Contact:  pau.amaro.seoane[AT]gmail.comLocation:  Benasque, Spain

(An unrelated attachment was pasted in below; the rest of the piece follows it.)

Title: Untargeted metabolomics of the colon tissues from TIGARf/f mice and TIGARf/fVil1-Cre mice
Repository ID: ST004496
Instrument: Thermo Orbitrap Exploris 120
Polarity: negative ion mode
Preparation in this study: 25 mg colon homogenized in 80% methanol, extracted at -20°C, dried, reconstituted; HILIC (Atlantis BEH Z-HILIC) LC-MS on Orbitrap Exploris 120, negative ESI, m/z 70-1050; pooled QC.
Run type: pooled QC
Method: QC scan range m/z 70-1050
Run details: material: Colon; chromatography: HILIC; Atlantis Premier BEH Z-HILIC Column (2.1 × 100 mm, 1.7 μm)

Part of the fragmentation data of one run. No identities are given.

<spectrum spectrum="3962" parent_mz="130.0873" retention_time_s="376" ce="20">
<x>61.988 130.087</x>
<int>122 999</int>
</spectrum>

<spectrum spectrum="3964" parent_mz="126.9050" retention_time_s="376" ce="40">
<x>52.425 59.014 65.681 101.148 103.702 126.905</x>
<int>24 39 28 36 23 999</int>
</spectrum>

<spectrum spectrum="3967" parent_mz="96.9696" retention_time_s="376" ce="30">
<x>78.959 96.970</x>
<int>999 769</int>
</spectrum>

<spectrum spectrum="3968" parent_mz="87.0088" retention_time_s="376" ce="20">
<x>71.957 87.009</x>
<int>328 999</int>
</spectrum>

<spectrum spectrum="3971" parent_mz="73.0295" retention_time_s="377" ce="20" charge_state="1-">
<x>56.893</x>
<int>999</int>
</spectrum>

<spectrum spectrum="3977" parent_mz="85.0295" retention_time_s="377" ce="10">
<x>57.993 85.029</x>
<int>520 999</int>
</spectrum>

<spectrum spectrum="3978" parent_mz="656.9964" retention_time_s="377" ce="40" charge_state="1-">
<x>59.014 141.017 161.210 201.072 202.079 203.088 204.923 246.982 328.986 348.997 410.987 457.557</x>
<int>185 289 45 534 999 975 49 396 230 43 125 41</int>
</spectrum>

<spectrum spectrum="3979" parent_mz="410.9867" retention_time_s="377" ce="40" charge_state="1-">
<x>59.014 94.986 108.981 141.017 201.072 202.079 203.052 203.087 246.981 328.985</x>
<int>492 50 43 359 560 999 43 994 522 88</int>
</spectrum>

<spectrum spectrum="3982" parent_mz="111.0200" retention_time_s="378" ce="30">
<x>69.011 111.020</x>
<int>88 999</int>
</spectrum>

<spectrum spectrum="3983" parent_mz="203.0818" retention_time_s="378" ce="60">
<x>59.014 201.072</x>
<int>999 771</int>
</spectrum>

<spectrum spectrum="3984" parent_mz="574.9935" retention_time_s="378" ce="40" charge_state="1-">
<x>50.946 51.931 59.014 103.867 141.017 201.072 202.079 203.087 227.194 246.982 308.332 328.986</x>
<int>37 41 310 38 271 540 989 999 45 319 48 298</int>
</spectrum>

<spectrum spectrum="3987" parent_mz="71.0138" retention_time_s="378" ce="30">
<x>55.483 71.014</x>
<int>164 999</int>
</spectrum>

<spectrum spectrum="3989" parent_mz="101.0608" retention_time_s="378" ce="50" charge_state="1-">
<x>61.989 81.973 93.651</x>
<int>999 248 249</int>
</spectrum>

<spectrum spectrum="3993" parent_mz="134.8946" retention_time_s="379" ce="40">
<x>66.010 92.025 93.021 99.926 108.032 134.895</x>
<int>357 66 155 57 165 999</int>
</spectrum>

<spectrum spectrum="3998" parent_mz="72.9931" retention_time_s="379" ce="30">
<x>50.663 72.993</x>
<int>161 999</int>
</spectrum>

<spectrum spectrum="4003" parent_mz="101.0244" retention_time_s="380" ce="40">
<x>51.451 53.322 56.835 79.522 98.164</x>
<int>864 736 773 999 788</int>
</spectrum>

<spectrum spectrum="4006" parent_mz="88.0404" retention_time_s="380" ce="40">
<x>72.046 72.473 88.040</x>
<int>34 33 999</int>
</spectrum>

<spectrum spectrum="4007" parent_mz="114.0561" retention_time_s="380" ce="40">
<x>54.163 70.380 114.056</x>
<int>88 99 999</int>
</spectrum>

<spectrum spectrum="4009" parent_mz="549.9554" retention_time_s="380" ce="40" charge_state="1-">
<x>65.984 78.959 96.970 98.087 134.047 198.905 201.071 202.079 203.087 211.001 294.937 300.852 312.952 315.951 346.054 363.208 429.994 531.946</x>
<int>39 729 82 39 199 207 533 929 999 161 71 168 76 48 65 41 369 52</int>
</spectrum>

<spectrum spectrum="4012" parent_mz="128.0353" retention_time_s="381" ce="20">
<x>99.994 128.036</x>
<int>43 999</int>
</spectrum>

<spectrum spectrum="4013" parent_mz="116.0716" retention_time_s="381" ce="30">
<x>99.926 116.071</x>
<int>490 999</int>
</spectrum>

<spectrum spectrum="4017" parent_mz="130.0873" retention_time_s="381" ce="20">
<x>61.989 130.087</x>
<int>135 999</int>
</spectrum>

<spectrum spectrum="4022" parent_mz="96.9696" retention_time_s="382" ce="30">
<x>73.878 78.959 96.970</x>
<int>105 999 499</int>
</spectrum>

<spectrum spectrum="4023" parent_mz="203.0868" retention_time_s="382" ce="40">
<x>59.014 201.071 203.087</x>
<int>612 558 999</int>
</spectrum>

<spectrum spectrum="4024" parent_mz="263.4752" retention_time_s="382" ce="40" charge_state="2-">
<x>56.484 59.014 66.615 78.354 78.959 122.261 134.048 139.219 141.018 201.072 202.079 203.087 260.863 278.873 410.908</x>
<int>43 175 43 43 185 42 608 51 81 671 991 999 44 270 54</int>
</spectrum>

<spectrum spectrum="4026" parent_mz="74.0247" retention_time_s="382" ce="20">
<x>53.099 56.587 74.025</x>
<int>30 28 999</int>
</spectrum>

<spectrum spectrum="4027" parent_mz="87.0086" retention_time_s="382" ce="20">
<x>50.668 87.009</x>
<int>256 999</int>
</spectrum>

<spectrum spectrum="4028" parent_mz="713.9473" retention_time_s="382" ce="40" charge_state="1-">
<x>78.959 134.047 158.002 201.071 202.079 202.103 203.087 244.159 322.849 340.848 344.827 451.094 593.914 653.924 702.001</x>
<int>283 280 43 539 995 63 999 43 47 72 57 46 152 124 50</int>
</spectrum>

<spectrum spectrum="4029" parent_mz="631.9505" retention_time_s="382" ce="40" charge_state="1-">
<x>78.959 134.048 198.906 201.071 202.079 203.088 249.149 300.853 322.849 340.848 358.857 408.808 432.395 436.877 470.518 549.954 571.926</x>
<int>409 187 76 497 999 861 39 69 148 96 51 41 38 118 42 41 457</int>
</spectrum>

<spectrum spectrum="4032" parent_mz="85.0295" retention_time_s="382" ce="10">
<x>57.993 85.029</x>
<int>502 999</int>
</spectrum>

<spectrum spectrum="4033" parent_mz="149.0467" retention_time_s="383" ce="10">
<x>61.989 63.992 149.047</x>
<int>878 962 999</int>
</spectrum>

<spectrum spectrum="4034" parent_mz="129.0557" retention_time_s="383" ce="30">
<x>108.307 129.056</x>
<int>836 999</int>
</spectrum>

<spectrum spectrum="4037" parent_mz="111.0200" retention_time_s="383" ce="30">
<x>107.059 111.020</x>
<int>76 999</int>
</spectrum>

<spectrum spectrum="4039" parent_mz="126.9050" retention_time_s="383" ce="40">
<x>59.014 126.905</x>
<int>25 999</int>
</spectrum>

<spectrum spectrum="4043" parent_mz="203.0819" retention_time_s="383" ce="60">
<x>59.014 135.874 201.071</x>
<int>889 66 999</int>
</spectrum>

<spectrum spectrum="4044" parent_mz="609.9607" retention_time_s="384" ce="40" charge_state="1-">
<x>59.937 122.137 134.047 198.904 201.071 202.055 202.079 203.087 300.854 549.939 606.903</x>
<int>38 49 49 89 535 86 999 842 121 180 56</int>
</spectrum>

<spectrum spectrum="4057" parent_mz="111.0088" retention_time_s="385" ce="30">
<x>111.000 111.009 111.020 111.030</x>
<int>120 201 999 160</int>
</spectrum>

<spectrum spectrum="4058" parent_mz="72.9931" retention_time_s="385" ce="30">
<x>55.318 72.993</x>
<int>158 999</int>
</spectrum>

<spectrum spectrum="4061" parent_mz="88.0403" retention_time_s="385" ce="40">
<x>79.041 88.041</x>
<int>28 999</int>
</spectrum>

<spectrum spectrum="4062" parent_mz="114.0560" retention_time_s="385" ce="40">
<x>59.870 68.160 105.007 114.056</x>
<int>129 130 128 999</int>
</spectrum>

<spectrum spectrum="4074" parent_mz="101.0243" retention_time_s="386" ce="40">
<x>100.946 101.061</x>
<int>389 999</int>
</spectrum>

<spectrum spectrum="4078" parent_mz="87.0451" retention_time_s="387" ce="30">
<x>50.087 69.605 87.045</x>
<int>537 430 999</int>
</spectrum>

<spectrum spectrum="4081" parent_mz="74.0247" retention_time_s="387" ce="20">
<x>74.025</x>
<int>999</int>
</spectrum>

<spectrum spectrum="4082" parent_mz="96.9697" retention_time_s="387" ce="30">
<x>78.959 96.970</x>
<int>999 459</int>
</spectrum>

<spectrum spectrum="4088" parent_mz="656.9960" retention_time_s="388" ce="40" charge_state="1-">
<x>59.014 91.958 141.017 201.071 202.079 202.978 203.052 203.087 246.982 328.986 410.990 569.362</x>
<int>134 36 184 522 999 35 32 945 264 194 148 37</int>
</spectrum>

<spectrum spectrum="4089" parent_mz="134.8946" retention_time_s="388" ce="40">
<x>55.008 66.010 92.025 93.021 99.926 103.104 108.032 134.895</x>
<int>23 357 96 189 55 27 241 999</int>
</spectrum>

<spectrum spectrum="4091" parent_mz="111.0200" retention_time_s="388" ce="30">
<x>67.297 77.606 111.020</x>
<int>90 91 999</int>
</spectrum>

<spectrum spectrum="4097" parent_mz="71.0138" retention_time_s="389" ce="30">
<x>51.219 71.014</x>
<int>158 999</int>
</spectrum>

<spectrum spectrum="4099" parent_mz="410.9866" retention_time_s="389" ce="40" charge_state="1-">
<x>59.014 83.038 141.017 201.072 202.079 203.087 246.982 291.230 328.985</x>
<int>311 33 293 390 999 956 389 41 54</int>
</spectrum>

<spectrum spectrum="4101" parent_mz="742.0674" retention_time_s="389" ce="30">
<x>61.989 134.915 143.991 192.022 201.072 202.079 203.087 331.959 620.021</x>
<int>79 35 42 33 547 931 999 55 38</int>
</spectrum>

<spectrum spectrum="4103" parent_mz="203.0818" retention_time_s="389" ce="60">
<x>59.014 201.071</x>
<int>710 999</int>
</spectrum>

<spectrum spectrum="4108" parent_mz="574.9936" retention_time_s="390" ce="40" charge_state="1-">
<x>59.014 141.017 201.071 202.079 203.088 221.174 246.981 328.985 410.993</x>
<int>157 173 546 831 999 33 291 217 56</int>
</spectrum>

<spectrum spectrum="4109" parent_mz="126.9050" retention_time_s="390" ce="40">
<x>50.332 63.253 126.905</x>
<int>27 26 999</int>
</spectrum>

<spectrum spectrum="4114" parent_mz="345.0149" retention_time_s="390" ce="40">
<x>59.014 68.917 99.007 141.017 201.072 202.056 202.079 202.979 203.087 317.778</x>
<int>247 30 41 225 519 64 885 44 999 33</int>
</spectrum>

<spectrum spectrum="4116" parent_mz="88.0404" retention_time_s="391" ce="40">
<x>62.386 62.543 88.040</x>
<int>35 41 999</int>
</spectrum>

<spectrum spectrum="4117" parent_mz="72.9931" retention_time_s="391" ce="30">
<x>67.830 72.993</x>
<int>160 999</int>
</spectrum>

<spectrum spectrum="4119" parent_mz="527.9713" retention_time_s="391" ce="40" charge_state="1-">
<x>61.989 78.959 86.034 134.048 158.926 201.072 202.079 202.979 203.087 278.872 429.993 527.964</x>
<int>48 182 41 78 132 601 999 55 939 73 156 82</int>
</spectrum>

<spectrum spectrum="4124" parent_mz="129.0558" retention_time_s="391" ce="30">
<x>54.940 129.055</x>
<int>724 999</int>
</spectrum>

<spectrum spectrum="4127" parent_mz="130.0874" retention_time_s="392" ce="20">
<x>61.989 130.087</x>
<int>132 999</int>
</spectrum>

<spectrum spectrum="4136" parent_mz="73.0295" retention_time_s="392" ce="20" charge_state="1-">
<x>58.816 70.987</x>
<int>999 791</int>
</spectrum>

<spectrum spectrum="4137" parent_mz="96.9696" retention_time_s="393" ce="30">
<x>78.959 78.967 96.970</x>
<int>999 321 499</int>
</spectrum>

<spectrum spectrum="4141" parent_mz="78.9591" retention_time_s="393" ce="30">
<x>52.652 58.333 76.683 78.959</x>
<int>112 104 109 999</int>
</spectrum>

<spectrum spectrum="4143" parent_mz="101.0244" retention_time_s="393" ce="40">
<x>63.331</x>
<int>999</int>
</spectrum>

The study of galactic nuclei has advanced rapidly during the past few years. Observations carried out with space-borne telescopes, such as the Hubble Space Telescope, or from the ground, using adaptive optics, have allowed us to study the kinematics of stars and gas in regions reaching down to sub-parsec scales for external galaxies, and to the milliparsec range for the Milky Way. An outstanding conclusion is that dark compact objects, very probably massive black holes (MBH), with masses ranging between a million and a thousand million solar masses, occupy the centres of most galaxies for which such observations can be made. We have discovered that there exists a deep link between the central MBH and its host galaxy. Claims of detection of “intermediate-mass” black holes (IMBHs, with masses between 100 and 10,000 solar masses) raise the possibility that these correlations extend to much smaller systems, but the strongest -if not totally conclusive- observational evidences for the existence of IMBHs are ultra-luminous X-ray sources. The origins of these IMBH are still shrouded in mystery, and many aspects of their interplay with the surrounding stellar cluster remain to be elucidated. A particularly important mode of interaction between stars and the MBH/IMBH is the disruption of stars by the strong central tidal field. This can trigger phases of bright accretion, possibly already observed in several galaxies as X-ray/UV flares. Secondly, collapsed stars such as neutron stars, white dwarves and stellar-mass black holes might be swallowed whole by the central MBH. This process is the result of a slow inspiral towards the event horizon because of the emission of gravitational waves (GWs). The detection of these small ripples of space and time constitute a unique and parallel way to probe the Universe, by reaching loci otherwise unaccessible to the photon.